VERNON -- The fate of the town police department has garnered the most headlines in the debate over Vernon's fiscal year 2015 budget.
But the town's elected auditors are issuing a reminder that they, too, have much at stake in the special Town Meeting scheduled for 6 p.m. May 5 at Vernon Elementary School.
The budget that was approved at Town Meeting cuts their salaries drastically in favor of an outside audit. The elected auditors' board is asking voters to reverse that at the special meeting, arguing that they perform a vital service that cannot be replicated by a private company.
"If the town doesn't want the auditors, then so be it," said Phyllis Newton, a Vernon auditor since 1985. "But I think it should be the town's decision."
Selectboard members continue to argue that Vernon, where budget cuts are a necessity in advance of the closure of Vermont Yankee nuclear power plant, no longer can afford to spend $35,000 on the town auditors' office.
"As a Selectboard member, I would say (the auditors) have every right to try to justify their existence," said Patty O'Donnell, Selectboard chairwoman. "But we spend a whole lot more money in that department, along with the listers' office, than any of our surrounding towns do."
Vernon's Town Meeting lasted three nights, but it wouldn't be the final word on fiscal 2015 municipal spending due to a subsequent petition for reconsideration.
That includes the controversial budget-amendment vote at Town Meeting to slash the town police department's budget by $262,095, leaving just $40,000 to seek outside police protection for Vernon. Police supporters were behind the push for budget reconsideration.
But there also was a successful petition for reconsideration of Article 10 from Town Meeting. That article had sought an appropriation of $35,000 for the elected auditors, which would replace the Selectboard's suggested appropriation of $2,700 for that office. It also would delete $20,000 that the Selectboard had set aside for an outside audit.
That article was passed over at Town Meeting. During subsequent debate on the proposed budget, voters considered and then rejected an amendment to restore the auditors' funding.
But Newton believes many voters were confused by that amendment and discussion.
"I just felt, myself, that people really didn't know what a 'yes' vote and what a 'no' vote meant," she said. "And that's why we want to see it revisited."
That means revisiting a discussion that centers on one question: Who should be reviewing Vernon's books?
Selectboard members say that function can and should be handled by a private auditing firm, and at lower expenditure than the elected auditors' office requires.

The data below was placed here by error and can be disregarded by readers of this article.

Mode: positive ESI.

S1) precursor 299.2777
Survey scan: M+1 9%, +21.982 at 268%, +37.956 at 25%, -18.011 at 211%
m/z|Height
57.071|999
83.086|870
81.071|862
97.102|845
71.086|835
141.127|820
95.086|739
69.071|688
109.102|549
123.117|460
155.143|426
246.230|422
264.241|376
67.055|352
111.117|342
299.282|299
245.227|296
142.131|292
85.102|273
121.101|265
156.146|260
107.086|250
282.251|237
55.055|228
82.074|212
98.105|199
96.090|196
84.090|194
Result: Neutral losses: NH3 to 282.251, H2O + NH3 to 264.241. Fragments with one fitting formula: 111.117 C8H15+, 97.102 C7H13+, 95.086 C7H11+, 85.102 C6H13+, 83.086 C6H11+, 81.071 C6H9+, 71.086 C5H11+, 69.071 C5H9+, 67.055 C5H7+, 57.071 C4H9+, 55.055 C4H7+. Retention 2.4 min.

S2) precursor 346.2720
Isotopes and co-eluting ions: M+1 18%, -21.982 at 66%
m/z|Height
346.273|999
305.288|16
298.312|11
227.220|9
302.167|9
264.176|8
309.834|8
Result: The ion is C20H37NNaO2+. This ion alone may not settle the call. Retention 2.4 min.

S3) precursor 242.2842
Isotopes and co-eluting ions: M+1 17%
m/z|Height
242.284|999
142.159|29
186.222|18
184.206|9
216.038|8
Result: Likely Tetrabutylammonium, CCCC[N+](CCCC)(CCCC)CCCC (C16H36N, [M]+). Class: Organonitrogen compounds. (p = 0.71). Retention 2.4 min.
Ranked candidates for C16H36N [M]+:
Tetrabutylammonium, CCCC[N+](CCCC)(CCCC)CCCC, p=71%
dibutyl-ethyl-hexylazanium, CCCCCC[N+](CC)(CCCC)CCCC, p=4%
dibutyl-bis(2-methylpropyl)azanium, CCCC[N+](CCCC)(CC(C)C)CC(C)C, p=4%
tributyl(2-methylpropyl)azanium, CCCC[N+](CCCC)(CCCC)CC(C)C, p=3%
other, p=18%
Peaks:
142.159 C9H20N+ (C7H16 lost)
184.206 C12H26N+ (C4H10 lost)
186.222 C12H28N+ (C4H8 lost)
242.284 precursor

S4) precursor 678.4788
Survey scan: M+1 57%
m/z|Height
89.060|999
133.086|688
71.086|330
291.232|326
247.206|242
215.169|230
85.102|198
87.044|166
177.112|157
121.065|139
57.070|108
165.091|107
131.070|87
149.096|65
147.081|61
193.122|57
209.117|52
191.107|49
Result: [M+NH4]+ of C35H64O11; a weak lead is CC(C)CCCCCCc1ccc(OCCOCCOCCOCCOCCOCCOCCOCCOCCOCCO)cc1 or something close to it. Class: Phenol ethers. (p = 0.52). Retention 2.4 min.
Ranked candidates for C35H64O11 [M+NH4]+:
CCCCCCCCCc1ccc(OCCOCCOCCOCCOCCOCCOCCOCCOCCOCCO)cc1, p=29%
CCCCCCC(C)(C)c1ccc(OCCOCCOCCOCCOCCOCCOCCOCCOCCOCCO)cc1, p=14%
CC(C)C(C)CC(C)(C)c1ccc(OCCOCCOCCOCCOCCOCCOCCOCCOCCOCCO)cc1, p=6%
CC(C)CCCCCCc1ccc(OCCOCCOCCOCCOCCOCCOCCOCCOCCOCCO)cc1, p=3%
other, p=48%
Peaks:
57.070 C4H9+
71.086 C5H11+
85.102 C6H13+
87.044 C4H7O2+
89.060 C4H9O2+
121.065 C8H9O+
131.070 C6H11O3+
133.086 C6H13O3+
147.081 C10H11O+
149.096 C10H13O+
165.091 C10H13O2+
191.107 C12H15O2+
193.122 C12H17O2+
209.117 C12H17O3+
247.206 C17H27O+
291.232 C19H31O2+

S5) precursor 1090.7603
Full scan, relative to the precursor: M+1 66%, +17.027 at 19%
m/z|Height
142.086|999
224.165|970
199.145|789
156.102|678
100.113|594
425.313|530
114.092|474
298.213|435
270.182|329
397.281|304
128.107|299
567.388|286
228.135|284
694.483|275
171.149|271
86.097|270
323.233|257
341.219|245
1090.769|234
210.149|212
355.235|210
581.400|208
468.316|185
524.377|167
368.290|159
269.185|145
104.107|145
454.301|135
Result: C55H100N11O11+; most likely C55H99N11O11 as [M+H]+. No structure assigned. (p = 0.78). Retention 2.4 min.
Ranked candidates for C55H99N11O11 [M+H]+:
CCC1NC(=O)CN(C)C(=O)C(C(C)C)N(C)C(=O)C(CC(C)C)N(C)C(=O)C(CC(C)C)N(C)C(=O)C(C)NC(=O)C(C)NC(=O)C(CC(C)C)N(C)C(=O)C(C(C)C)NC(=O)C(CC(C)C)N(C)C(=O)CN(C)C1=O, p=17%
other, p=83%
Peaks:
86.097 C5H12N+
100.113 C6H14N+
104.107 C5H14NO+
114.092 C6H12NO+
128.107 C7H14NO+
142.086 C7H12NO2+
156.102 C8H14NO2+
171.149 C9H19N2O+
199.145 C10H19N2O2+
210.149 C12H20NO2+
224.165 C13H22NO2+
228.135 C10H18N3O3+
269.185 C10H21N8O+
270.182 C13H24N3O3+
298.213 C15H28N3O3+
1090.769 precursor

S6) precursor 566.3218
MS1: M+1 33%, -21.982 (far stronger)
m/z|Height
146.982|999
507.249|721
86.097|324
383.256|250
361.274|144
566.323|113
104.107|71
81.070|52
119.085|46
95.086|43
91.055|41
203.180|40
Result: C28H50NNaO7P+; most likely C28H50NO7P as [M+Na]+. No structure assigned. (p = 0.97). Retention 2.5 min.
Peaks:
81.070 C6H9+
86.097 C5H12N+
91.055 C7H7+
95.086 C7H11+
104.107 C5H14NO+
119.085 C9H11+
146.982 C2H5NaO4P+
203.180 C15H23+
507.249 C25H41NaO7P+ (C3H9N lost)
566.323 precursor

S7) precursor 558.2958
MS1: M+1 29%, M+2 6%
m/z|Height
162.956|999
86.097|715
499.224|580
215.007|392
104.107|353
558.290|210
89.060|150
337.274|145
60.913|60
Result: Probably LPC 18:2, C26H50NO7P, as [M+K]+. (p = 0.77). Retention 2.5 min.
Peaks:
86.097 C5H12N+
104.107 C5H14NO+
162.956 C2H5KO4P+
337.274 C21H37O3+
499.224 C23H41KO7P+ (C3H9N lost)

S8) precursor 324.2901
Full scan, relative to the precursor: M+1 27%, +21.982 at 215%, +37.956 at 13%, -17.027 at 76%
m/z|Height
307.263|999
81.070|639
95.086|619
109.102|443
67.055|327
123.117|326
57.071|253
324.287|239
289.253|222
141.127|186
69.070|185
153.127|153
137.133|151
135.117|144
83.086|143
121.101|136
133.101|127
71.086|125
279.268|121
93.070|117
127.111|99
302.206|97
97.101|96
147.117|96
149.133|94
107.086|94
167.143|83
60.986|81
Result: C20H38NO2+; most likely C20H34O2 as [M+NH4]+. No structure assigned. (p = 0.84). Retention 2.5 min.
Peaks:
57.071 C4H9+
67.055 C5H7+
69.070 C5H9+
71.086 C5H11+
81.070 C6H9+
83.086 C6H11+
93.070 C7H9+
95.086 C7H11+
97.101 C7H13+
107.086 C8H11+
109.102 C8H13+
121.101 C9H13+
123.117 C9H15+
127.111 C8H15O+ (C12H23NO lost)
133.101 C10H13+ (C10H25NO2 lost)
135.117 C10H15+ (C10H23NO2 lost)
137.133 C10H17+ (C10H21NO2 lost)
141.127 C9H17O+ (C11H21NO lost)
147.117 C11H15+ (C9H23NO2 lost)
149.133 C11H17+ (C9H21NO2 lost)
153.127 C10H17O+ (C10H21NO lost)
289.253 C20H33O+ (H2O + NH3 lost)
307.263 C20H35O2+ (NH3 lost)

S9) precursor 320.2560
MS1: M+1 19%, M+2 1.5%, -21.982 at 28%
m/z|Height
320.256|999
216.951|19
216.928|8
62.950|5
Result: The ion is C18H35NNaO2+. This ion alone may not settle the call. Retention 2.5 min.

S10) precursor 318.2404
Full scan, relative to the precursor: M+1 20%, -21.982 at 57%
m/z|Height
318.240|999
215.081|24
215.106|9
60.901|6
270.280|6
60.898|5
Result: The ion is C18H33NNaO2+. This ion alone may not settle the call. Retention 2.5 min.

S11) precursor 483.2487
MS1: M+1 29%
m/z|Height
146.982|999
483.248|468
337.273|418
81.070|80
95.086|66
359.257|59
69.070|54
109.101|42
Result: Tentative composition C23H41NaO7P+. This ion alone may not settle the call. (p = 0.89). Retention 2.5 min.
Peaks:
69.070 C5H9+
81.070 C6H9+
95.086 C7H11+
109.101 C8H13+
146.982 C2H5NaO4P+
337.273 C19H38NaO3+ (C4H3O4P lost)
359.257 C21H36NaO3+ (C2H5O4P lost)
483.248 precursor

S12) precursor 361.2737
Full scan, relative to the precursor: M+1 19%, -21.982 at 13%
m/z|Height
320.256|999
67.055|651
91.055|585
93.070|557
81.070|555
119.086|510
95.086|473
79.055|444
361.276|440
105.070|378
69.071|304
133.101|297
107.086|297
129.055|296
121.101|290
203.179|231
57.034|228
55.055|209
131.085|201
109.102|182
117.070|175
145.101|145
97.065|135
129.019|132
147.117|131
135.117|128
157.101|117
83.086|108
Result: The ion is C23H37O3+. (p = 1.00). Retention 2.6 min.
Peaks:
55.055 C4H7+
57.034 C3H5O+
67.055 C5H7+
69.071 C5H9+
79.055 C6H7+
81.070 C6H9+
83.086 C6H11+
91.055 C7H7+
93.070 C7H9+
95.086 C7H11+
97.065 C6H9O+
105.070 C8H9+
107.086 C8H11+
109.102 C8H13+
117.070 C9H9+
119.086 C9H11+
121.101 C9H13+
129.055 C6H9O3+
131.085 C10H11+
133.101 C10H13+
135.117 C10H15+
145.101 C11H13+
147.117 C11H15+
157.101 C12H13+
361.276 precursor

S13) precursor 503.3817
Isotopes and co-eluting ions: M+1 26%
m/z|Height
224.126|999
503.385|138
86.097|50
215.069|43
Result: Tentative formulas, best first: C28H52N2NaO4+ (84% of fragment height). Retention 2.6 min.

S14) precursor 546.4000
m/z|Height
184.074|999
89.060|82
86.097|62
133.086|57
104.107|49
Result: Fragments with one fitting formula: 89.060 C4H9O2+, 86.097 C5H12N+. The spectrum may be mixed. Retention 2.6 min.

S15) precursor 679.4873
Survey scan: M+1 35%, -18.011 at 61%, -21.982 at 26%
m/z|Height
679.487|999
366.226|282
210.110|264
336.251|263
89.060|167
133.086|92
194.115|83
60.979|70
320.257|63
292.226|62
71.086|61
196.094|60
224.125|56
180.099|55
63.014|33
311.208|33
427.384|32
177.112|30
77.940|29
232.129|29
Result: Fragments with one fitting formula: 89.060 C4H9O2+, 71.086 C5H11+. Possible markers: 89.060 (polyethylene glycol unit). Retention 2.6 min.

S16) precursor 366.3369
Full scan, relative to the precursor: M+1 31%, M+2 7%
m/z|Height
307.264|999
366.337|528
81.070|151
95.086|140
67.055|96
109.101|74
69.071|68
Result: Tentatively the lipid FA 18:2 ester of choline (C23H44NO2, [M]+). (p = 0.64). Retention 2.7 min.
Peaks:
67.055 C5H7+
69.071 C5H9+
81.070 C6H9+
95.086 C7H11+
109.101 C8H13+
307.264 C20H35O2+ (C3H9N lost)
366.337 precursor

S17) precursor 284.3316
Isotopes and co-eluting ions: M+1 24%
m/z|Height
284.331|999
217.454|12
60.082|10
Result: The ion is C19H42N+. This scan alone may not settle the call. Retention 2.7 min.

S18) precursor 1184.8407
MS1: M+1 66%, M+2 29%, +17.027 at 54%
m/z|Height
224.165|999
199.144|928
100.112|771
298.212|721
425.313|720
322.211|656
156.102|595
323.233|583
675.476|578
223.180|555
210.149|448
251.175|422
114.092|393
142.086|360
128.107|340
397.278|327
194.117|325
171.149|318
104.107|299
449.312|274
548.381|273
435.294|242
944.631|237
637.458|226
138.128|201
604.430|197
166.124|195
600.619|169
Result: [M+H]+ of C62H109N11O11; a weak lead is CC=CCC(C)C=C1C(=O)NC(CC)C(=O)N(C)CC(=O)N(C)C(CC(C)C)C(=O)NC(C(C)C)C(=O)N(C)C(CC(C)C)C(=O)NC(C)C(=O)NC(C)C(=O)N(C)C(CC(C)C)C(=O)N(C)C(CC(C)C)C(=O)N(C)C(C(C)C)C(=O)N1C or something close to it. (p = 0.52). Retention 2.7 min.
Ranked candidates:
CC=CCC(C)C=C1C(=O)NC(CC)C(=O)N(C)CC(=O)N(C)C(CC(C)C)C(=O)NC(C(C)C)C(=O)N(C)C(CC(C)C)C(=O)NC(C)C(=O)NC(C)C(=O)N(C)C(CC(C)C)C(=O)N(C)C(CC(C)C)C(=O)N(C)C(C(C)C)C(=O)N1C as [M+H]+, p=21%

Cost-cutting has taken priority in Vernon, with Vermont Yankee scheduled to close by year's end. In preparing for the fiscal year 2015 budget, Vernon Selectboard members visited Dummerston, Putney and Guilford to examine how those towns allocate their resources.
One result was a suggested reliance on an annual, outside audit. In other towns, O'Donnell says, such audits "function well -- they provide all of the necessary services."
"This is really how Vernon is going to survive," she added. "We can't afford to be making full-time jobs out of what are very part-time positions."
O'Donnell also rejects the argument that Vernon, due to its numerous funds and unusual amount of revenue, is unique. With Yankee's closure, and with the resulting, eventual loss of tax proceeds, "the argument that we have a lot more money is not an argument anymore," O'Donnell said.
"Auditing those funds once a year by the outside audit is just fine," she said.
The auditors beg to differ.
"I consider myself a watchdog," Newton said. "We reconcile the checkbook, and the town checking account averages 200 to 300 checks a month. That's a lot of volume there."
The board lists a variety of other functions including review of 29 town funds; quarterly review of the town clerk's remittances and delinquent tax collector's records; yearly examination of the Vernon Seniors' and Vernon Historians' records; and evaluation of library expenditures.
The auditors also review payroll warrants, contracts, time sheets and purchase orders, and they put together the annual town report.
If given an allocation of just $2,700, or roughly $900 for each auditor, "it equates to an hour a week, generally speaking," said Auditor Nancy Gassett, who joined the board last year. "We couldn't even do the town report for that."
To make the case for fully funding the auditors' office, the board has distributed a bullet-pointed document comparing their work with that of an "outside auditing service."
First on the list: Elected auditors "have a direct, personal interest in the financial affairs of the town," they say, while an outside service has a "paid business relationship" with the town.
The elected board offers "consistent, year-round examination and monitoring," the auditors argue, while an outside service offers "once-a-year, general, overall analysis."
The auditors also penned a lengthy report occupying pages 28 and 29 of the town report, detailing their duties and their recent reviews of the James Cusick Scholarship, the town "Gasboy" fuel system and payroll. Additionally, the board argues that there are deficiencies in town governance including "no consistent policy, procedure or designated person in place for effectively managing town bids and contracts."
As elected auditors, "you're supposed to give the people of the town an overall financial condition of the town (based on) what you've reviewed. How do you do that if you don't have the time to do it, and you're not given the opportunity to do it?" Gassett asked.
Mike Faher can be reached at email@example.com or 802-254-2311, ext. 275.